North Korea has moved a Taepodong-2 long-range missile to a launch pad, suggesting it may be preparing to test the missile. The Taepodong-2 is reportedly capable of reaching the West Coast of the United States. North Korea is believed to have produced enough plutonium for several nuclear devices.
U.S. Secretary of State Condoleezza Rice says that testing the Taepodong-2 would violate the Statement of Principles that North Korea reached in September 2005 with the United States, China, Japan, Russia, and South Korea. In that agreement, North Korea said it was willing in principle to give up its nuclear weapons ambitions in exchange for aid and security provisions:
"We regard it as [an] abrogation of obligations that North Korea undertook in the moratorium that they signed onto in 1999, that they reiterated in 2002, that is clearly a part of the framework agreement that was signed in September of this past year between the six parties. And so it would be a very serious matter and indeed a provocative act should North Korea decide to launch that missile."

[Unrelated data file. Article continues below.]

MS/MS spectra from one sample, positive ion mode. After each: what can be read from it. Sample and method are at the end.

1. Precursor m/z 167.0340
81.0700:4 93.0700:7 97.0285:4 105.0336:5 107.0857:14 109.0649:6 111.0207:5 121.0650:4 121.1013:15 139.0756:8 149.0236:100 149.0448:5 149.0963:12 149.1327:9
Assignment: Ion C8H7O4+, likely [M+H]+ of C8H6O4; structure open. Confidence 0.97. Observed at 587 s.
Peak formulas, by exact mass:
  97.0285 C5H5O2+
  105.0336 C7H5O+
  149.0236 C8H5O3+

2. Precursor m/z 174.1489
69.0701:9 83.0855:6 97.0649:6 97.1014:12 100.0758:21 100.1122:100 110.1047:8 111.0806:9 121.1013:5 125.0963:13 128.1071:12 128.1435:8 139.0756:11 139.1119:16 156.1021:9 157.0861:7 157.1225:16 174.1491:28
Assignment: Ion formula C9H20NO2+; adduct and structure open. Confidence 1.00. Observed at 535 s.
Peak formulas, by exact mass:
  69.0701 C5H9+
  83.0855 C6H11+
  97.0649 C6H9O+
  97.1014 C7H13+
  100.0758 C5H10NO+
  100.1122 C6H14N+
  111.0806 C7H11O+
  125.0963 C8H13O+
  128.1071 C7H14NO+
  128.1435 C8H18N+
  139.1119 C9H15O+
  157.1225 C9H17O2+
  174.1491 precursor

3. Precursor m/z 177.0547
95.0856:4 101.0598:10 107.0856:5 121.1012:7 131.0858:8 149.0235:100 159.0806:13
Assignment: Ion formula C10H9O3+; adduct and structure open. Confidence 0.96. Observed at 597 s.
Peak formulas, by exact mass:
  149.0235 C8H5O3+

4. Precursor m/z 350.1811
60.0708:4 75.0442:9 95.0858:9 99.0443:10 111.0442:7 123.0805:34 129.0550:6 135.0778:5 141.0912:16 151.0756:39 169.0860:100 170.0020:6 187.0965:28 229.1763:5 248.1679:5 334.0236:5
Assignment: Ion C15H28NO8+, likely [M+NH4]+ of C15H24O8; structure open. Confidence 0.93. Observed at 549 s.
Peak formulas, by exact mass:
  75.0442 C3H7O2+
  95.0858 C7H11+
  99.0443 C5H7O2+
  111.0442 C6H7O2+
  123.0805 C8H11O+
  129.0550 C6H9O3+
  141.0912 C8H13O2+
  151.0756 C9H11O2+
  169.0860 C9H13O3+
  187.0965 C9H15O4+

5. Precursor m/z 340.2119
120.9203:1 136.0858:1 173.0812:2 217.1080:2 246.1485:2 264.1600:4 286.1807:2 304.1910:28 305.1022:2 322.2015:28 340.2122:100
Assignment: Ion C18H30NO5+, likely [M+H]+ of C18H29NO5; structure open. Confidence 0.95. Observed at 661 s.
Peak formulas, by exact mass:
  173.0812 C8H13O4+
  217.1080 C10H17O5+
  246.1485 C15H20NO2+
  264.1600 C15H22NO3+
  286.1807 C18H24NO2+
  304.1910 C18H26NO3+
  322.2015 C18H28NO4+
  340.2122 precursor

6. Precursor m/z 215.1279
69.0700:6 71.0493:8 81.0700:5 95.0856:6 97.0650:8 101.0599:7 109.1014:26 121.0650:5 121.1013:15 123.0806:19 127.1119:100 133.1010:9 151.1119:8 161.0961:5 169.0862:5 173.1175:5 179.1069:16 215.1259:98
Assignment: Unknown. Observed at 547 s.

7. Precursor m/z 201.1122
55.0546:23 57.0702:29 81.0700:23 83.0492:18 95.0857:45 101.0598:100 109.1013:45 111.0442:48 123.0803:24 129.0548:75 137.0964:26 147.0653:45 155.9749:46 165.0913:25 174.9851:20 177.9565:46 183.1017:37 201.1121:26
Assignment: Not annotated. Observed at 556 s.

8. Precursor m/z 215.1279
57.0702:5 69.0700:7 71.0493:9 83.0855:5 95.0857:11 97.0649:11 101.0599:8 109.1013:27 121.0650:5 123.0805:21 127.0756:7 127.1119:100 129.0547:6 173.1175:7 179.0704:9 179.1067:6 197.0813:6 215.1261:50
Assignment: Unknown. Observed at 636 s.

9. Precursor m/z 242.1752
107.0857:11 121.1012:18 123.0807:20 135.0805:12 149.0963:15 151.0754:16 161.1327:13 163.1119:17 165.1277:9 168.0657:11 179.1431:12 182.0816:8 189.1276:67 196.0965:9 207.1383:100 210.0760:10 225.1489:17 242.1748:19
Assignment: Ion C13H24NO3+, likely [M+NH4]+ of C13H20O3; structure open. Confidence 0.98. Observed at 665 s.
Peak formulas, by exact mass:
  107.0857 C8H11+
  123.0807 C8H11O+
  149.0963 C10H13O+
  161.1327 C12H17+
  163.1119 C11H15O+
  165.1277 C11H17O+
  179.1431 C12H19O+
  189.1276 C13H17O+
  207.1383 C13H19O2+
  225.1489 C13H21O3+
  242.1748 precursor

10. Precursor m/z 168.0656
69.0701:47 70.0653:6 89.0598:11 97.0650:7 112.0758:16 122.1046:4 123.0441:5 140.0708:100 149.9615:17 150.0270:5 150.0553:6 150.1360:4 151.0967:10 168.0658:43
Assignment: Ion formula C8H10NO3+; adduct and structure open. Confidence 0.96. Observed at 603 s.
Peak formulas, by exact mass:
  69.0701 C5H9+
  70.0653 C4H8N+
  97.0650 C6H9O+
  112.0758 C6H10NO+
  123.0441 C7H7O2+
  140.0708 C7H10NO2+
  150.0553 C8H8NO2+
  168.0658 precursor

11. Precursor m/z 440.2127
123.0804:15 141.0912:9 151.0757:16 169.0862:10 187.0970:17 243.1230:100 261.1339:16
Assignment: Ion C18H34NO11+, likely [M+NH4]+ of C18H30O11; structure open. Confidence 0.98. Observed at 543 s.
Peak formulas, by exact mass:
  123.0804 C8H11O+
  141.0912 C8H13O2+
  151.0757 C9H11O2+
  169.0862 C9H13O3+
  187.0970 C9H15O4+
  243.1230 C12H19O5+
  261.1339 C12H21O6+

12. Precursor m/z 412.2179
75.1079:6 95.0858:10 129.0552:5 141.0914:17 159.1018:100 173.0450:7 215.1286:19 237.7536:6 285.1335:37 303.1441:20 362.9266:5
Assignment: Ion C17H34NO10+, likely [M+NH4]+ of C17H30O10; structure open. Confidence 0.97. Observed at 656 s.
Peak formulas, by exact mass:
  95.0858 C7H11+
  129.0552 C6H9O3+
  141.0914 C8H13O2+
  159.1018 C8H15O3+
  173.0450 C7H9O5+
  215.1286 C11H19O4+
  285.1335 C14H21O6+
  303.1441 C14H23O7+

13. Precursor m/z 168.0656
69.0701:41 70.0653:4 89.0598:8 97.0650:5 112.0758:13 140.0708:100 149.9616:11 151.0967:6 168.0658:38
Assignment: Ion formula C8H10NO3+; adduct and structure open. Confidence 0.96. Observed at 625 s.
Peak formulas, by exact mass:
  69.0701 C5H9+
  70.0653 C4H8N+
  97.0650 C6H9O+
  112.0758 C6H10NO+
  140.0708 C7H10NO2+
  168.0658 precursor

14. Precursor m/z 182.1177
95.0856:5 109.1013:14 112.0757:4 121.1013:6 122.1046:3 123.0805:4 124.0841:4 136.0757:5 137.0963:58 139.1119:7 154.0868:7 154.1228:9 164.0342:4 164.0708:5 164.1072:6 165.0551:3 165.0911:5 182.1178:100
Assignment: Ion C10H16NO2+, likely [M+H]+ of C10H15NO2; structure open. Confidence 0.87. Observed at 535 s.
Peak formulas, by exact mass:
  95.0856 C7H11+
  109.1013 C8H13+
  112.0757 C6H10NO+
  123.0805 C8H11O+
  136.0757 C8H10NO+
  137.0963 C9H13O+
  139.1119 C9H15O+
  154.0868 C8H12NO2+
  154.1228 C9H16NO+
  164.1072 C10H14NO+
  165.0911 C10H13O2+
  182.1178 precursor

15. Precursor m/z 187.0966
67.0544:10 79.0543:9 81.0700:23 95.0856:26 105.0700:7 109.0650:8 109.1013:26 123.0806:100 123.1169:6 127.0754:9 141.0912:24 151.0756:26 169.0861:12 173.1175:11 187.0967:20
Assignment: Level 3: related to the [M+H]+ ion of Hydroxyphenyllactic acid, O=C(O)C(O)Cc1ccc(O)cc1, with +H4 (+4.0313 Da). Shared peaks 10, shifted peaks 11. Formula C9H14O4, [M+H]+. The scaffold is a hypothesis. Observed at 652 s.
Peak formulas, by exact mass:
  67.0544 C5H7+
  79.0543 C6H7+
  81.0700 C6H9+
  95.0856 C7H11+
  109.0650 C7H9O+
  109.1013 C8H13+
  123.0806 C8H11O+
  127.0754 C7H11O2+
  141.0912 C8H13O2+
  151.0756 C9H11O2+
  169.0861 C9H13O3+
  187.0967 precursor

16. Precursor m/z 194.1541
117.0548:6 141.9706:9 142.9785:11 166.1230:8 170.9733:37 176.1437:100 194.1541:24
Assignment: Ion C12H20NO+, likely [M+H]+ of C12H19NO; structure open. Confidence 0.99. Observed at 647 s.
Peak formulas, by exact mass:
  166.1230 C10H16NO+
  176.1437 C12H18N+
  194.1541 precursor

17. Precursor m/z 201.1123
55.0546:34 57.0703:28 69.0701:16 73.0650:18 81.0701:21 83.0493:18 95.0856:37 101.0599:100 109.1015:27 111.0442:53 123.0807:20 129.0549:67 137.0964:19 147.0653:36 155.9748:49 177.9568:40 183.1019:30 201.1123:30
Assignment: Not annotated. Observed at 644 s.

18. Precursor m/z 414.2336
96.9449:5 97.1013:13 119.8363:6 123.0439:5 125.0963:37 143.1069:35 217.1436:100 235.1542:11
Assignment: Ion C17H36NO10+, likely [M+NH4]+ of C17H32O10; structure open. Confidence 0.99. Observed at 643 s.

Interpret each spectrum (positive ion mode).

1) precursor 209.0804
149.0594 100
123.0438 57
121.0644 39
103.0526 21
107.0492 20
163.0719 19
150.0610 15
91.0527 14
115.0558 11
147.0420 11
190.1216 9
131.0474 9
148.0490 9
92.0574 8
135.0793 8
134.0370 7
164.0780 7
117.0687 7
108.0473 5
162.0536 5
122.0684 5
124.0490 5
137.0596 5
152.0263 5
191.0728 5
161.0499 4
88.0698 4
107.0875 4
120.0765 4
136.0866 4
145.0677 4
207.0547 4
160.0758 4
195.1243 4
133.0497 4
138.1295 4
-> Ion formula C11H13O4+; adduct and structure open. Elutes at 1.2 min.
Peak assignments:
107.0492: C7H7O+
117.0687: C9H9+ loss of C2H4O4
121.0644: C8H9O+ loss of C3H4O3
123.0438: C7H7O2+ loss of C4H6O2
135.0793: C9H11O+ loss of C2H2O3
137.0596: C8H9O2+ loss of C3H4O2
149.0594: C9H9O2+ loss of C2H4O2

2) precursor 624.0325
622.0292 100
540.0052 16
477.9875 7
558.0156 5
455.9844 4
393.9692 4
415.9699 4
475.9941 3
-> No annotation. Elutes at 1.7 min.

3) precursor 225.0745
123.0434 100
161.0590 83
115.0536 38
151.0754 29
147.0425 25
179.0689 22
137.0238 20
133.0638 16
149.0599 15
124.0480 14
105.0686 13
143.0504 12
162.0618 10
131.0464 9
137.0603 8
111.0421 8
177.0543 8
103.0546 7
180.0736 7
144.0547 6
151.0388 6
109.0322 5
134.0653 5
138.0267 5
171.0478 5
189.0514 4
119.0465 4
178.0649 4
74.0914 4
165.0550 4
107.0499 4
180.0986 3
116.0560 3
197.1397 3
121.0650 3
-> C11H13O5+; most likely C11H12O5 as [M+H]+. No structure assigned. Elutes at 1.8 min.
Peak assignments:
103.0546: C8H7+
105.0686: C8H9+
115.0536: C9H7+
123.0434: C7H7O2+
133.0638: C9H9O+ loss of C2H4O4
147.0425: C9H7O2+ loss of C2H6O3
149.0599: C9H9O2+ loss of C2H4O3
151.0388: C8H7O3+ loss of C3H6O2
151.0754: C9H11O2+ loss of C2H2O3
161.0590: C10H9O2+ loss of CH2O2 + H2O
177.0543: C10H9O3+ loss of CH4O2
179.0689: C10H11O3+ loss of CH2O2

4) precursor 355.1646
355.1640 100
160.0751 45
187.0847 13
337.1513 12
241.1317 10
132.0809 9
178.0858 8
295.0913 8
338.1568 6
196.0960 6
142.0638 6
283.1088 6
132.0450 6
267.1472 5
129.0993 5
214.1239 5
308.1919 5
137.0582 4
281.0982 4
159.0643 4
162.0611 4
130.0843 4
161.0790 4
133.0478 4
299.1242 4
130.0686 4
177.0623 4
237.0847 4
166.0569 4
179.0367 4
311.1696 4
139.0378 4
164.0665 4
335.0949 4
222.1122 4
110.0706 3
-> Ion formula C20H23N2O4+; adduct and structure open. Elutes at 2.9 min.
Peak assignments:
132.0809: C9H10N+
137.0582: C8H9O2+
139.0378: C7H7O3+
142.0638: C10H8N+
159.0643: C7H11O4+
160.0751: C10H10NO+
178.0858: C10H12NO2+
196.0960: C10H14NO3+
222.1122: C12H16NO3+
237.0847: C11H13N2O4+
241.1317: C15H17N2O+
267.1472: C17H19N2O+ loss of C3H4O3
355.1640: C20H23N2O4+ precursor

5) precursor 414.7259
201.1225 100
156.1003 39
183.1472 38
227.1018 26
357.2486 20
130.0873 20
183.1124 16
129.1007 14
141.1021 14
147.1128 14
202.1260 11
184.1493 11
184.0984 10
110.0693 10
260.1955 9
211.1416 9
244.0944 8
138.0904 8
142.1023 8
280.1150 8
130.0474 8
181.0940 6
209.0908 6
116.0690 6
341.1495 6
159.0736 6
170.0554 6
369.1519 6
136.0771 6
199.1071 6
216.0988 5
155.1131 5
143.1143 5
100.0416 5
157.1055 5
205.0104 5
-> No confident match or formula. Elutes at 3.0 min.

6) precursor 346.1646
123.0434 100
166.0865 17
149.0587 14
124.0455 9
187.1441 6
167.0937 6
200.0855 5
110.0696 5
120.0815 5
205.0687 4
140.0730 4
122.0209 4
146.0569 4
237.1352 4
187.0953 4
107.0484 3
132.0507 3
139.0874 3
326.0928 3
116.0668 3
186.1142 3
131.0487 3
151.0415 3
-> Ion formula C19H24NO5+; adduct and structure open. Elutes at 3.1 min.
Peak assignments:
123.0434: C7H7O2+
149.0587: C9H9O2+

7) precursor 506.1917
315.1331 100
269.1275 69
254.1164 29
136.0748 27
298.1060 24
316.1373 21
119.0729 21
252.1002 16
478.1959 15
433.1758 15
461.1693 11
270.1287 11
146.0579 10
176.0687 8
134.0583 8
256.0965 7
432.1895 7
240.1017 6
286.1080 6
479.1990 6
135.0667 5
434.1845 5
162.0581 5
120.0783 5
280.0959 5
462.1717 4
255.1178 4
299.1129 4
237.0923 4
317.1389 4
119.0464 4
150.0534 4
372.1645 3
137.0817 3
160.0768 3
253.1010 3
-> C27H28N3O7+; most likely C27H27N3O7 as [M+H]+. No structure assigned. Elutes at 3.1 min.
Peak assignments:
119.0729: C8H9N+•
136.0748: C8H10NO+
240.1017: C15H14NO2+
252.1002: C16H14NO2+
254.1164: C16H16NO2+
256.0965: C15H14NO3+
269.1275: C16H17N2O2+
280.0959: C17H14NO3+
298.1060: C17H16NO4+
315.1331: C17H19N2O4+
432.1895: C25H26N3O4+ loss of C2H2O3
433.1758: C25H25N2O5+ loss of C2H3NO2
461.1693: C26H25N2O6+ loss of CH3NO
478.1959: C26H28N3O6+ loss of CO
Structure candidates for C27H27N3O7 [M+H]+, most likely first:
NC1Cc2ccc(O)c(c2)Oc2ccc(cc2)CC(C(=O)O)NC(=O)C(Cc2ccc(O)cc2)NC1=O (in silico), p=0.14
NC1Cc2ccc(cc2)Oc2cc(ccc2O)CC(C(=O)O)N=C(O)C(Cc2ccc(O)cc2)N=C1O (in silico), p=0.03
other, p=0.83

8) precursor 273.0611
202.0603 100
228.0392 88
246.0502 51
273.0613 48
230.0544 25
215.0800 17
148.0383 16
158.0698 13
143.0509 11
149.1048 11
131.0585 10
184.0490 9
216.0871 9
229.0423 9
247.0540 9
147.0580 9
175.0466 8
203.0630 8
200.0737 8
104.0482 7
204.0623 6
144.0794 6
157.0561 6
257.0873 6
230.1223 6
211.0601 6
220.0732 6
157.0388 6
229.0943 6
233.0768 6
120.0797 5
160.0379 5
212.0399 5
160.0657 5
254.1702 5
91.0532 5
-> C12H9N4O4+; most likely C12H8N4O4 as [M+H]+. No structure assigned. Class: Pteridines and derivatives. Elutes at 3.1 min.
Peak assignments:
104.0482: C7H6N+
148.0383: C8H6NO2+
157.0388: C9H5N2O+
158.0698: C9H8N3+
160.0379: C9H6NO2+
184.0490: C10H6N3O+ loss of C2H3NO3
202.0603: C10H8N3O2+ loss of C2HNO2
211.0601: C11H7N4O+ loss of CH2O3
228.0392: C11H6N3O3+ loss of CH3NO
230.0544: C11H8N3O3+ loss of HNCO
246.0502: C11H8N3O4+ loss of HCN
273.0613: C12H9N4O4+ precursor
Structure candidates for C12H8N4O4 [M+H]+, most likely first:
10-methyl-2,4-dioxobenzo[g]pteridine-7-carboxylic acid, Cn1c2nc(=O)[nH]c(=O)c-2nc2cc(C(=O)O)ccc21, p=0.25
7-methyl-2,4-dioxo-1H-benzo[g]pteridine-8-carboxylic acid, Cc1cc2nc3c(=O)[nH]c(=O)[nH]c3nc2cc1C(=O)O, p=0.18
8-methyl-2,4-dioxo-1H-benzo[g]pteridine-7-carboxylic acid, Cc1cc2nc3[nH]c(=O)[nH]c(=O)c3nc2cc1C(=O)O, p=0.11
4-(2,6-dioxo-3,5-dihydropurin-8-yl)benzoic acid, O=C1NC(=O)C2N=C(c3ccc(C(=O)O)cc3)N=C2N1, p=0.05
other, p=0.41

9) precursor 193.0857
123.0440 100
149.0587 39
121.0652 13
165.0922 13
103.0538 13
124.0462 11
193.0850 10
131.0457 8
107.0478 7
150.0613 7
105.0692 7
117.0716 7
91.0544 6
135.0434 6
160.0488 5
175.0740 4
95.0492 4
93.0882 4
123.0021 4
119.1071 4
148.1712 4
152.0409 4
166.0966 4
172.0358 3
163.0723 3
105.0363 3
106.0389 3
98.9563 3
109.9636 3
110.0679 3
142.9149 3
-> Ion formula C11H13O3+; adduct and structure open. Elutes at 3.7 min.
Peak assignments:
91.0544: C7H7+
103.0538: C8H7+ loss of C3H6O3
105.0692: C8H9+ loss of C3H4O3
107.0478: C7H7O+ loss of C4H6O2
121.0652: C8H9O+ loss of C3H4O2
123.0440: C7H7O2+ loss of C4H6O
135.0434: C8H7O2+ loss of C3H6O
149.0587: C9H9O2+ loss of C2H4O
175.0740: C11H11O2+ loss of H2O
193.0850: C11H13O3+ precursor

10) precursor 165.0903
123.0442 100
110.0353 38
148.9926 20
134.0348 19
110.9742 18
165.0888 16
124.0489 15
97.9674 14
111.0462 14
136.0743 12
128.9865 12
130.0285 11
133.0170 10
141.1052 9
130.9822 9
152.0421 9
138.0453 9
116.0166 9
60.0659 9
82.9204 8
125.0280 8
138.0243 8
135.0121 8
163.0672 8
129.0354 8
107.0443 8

Secretary of State Rice says the United States will consult with its partners on how to respond if North Korea test fires the Taepodong-2:
"I can assure everyone that it would be taken with utmost seriousness. I think it is already taken with utmost seriousness by regional states and by the world because it would once again show North Korea determined to deepen its isolation, determined not to take a path that is a path of compromise and a path of peace, but rather instead to once again saber-rattle."
North Korea has refused to return to the Six-Party Talks since last November, citing measures that the United States had taken against North Korean money laundering. White House national security adviser Stephen Hadley says North Korea should "come back to the six-party talks and talk about how they're going to give up their nuclear program." Testing the Taepodong-2 missile, says Mr. Hadley, would be a "bad idea."
The preceding was an editorial reflecting the views of the United States Government.